Thursday, April 14, 2011

Distributed File System Namespaces

DFS can be used in a few different ways, but it will usually require the creation of a DFS namespace. A DFS namespace can be the name of a single server and share folder or the DNS and NetBIOS name of an Active Directory domain and share folder. The DFS namespace is also referred to as the namespace root. The namespace allows connections to automatically be redirected to different servers without user knowledge. When a client connects to the domain DFS namespace named \\\Apps, the client will be redirected to \\Server10\Apps, and the client will be unaware of this redirection.

For DFS to function properly with regard to client redirection and just basic connectivity, a compatible DFS client is required. In a network that supports different versions of Windows, Apple Mac, and UNIX clients, DFS should be tested on all clients before it is released to production. DFS-compatible clients are currently available for the following Microsoft Windows operating systems:

. Windows 2000 Professional and Server.

. Windows XP Professional.

. Windows Server 2003 and Windows Server 2003 R2.

. Windows Vista Business, Ultimate, and Enterprise.

. Windows 7 Professional, Ultimate, and Enterprise.

. Windows Server 2008 and Windows Server 2008 R2.

. Windows NT Server and Workstation 4.0 with Service Pack 6a and the Active Directory Client Extension found on the Windows 2000 Server CD.

. Windows 98 can support DFS domain namespaces with the installation of the Active Directory Client Extension found on the Windows 2000 Server CD.

Because DFS clients do not connect to the actual server by name, administrators can move shared folders to new servers and user logon scripts and mapped drive designations never need to be changed. In fact, DFS data presented in a single namespace can be hosted on multiple servers to provide redundancy and distribution of large amounts of data.

Standalone DFS Namespace
A standalone DFS namespace utilizes the name of the server hosting the DFS namespace.
Standalone DFS namespaces should be used when file system access needs to be simplified and the amount of data exceeds the capacity of a single server. Also, if no Active Directory domain exists, a standalone DFS namespace is still supported. When a standalone DFS namespace is created on a Windows Server 2008 R2 server that is a member of an Active Directory domain, DFS replication can be configured.

Domain-Based DFS Namespace
A domain-based DFS namespace utilizes the name of the Active Directory domain the DFS namespace server is a member of. A domain-based DFS namespace is created upon deployment of an Active Directory domain at the location of \\domain\SYSVOL to replicate the domain group policies and logon script folders. Domain-based DFS namespaces support replication using either the File Replication Service or the new Distributed File System Replication service.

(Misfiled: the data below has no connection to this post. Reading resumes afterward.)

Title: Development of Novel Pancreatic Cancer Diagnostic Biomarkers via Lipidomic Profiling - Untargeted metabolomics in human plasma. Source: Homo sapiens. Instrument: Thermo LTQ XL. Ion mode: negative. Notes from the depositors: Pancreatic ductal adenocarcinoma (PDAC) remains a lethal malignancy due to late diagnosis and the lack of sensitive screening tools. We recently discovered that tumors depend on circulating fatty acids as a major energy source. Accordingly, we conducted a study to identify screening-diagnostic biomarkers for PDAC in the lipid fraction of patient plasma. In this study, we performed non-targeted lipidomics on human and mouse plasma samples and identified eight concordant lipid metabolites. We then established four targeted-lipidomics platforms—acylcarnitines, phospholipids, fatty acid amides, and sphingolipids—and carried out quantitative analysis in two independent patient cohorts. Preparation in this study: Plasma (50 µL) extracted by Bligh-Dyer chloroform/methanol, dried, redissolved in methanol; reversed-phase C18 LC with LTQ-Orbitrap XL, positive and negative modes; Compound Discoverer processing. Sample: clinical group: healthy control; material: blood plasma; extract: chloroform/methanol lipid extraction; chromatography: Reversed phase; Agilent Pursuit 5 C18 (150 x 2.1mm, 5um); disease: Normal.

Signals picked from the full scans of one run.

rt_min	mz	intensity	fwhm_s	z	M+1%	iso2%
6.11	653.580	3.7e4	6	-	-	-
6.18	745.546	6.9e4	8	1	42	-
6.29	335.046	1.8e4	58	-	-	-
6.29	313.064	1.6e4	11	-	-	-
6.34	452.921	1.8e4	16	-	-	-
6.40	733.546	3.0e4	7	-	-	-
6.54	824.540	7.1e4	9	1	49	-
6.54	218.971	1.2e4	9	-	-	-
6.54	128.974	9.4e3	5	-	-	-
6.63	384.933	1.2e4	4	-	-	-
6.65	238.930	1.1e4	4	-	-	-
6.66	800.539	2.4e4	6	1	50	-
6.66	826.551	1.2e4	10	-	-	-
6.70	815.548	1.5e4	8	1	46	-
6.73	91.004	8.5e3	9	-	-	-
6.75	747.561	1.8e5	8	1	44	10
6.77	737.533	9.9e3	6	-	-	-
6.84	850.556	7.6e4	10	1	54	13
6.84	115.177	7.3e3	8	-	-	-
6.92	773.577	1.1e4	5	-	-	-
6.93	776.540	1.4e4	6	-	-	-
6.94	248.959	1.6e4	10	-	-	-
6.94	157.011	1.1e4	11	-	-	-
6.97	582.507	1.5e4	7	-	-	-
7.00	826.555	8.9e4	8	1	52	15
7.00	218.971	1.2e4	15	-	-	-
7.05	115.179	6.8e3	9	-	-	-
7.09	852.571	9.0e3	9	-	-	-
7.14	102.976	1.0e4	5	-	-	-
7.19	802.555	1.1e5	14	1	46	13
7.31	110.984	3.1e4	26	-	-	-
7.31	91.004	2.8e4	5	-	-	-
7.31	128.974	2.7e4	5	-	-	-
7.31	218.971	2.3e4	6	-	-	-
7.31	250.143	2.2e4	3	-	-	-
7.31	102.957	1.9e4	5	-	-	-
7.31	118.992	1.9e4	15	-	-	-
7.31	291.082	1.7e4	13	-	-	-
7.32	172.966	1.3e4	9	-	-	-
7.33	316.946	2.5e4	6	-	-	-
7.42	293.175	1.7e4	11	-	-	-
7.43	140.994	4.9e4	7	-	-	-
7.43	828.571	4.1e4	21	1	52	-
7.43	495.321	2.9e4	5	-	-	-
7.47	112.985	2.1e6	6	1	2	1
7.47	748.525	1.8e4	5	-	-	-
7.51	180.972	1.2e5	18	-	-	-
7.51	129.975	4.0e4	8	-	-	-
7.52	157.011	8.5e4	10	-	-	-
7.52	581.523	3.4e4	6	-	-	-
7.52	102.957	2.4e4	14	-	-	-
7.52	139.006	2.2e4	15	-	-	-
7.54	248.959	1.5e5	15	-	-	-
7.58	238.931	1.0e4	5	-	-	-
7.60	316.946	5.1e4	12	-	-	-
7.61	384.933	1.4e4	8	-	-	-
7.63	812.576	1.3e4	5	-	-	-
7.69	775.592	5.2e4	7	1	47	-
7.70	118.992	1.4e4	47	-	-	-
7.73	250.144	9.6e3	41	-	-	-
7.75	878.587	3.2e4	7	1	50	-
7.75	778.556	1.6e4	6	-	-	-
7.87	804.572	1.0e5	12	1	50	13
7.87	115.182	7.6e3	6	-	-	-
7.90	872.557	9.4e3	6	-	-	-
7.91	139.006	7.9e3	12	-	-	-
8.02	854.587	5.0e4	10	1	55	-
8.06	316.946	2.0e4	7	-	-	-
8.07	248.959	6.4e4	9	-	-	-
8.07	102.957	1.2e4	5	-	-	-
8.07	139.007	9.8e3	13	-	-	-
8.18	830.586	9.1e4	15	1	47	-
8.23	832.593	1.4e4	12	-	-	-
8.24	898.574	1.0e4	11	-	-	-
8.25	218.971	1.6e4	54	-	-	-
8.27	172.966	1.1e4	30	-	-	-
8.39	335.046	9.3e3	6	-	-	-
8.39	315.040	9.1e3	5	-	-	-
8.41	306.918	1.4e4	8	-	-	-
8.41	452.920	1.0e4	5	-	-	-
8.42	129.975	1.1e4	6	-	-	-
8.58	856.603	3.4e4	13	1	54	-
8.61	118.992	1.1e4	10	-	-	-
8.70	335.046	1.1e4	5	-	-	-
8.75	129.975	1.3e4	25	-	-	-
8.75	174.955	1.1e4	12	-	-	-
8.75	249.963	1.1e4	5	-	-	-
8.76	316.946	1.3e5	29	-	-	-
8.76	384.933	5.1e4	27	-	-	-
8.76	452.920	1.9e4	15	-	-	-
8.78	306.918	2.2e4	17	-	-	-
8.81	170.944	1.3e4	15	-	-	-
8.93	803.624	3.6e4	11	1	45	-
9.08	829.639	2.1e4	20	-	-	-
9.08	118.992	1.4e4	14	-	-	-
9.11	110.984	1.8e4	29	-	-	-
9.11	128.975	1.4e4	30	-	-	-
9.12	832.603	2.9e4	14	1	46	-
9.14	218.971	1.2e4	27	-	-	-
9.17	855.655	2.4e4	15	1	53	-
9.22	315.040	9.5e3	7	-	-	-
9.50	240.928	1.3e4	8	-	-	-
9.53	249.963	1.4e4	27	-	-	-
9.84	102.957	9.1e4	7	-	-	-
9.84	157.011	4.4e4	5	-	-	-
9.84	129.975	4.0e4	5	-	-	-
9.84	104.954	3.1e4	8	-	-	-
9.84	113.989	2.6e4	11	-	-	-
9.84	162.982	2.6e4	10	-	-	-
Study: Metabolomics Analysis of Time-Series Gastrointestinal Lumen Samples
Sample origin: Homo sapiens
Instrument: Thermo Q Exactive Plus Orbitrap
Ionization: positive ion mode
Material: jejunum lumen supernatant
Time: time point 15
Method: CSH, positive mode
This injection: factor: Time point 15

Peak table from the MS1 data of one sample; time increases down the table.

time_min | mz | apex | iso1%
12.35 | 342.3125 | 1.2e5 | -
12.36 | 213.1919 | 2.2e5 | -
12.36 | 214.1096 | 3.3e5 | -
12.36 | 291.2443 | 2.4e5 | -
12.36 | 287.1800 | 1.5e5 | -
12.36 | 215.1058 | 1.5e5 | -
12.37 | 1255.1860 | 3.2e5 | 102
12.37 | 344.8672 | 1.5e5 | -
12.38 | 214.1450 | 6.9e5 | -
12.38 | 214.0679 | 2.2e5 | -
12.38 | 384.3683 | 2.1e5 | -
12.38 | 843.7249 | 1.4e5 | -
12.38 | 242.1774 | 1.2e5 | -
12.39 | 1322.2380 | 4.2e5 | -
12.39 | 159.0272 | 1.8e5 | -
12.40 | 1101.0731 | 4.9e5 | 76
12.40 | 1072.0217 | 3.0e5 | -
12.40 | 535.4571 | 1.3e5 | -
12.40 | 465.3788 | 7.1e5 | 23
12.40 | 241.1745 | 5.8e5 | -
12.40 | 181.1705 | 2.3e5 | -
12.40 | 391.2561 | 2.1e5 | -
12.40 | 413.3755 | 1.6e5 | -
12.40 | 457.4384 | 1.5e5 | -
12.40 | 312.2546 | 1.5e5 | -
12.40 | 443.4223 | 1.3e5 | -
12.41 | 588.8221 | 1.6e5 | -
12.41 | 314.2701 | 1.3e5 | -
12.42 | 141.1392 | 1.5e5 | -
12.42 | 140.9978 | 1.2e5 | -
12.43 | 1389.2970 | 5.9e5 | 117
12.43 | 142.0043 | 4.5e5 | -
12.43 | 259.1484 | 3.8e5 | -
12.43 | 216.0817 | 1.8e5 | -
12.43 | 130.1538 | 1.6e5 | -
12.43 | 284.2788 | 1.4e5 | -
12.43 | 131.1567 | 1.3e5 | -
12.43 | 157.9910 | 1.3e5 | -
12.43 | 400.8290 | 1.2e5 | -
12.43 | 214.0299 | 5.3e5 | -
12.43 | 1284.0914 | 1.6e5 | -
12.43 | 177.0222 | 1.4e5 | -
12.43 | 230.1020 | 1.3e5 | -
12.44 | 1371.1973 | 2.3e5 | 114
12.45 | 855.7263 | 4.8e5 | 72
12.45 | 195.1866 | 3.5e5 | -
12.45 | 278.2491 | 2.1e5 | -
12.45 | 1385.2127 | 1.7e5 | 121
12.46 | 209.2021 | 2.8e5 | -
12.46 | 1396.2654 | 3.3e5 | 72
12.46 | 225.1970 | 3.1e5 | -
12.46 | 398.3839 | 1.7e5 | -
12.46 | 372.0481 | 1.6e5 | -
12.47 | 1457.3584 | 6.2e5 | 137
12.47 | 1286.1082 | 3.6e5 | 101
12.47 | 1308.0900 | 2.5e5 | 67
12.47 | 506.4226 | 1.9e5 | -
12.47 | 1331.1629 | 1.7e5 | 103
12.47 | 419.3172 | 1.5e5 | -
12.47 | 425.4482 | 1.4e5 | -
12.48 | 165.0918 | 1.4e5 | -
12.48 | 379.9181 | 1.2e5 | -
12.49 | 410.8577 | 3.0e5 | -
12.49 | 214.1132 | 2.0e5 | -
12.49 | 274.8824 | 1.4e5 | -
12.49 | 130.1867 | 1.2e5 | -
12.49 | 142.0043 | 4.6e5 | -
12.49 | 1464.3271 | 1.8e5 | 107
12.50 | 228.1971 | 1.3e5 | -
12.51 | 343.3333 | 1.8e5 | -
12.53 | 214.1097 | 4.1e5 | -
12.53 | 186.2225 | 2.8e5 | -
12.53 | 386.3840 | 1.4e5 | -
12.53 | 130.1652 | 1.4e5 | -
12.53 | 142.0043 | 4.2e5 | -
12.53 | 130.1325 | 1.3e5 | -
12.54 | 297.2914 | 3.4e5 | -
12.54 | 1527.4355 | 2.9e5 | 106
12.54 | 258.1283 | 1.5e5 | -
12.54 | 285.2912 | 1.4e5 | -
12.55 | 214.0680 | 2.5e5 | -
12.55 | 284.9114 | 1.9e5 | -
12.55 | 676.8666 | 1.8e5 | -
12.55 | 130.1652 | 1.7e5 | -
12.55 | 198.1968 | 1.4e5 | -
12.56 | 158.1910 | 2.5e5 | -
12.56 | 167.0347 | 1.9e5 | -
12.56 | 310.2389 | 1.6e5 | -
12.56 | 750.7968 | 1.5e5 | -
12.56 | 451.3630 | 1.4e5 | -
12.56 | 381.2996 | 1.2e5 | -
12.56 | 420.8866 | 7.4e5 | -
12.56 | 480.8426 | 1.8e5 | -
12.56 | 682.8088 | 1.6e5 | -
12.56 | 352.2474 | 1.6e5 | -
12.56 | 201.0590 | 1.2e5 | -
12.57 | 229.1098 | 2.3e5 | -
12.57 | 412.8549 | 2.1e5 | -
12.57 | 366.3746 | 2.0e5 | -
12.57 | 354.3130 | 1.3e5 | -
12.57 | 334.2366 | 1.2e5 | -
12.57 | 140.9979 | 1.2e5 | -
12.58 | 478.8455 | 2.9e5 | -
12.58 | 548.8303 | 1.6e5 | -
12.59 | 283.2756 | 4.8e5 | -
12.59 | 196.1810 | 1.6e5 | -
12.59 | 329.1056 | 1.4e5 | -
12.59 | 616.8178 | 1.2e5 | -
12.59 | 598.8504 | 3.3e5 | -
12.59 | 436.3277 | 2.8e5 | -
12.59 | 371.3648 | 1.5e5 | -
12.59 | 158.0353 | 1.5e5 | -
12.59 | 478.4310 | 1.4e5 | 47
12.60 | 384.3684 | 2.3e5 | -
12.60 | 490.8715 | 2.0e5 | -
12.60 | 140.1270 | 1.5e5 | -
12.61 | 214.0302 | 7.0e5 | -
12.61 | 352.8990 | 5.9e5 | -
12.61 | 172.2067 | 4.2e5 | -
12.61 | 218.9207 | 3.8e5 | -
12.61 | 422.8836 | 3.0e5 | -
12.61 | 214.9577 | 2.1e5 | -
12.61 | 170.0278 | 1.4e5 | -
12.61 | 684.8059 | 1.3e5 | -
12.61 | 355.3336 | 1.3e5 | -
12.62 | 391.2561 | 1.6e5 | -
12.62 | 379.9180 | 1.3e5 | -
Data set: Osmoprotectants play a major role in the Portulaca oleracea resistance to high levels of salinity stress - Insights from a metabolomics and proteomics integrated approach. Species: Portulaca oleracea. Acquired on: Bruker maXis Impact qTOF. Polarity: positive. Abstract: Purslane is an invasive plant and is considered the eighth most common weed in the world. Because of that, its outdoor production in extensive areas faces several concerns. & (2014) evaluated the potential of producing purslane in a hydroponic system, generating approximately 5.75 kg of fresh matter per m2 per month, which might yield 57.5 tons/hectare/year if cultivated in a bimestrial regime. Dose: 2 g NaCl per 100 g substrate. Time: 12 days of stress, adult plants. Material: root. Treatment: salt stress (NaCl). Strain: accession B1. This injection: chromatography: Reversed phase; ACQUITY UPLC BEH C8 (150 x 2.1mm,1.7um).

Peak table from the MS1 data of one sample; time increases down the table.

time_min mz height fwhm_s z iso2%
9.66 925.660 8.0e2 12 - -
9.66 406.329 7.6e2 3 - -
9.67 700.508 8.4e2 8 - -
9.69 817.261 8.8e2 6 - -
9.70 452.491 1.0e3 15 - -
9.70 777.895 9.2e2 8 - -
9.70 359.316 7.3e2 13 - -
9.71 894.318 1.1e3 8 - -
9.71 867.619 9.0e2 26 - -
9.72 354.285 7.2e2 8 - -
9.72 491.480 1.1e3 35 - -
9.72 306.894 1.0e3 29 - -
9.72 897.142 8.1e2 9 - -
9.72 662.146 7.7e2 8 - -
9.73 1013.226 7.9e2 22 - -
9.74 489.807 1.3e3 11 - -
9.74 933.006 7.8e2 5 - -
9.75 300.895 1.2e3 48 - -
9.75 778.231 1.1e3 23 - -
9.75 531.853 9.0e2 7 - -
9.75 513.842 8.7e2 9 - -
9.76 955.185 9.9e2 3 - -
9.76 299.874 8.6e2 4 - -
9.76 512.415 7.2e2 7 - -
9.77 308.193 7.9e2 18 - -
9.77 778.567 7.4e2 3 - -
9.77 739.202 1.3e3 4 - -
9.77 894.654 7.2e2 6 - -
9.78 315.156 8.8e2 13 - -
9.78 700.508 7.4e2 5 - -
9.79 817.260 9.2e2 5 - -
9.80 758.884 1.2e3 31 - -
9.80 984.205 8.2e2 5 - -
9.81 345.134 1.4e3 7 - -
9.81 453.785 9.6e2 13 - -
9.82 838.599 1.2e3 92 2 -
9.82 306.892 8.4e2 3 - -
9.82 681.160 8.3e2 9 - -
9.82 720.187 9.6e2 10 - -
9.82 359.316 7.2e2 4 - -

Domain-Based DFS Namespace Windows 2008 Mode
When a new domain-based DFS namespace is created on a Windows Server 2008 R2 system, an option to enable Windows Server 2008 mode is presented. This option is available on Windows Server 2008 and Windows Server 2008 R2 systems when the namespace is hosted on either operating system, and the domain the system is a member of must be running in Windows Server 2008 domain functional level and at least Window Server 2003 forest functional level. This means that the domain must have only Windows Server 2008 domain controllers and the entire forest must have only Windows 2003 and/or Windows 2008 domain controllers.

Windows Server 2008 mode enables the namespace to contain more than 5,000 DFS folders and it also enables access-based enumeration within the DFS namespace. Historically, many organizations ran into issues when deploying DFS because over time, the number of folders beneath a namespace grew too large and they had to create multiple namespaces and segregate the data, which in some cases defeated the purpose for deploying DFS. Windows Server 2008 namespace mode surpasses this previous limitation and with the added bonus of access-based enumeration, it allows for users to locate the data that is relevant to them much easier.

It is important to note that the same functionality enabled for a Windows 2008 mode domain-based namespace exists on standalone DFS namespaces when the namespace server is hosted on a Windows Server 2008 R2 server, so this functionality can be leveraged immediately, even in organizations that are far from meeting the requirements for Windows 2008 mode domain-based namespaces.

Source of Information : Sams - Windows Server 2008 R2 Unleashed (2010)  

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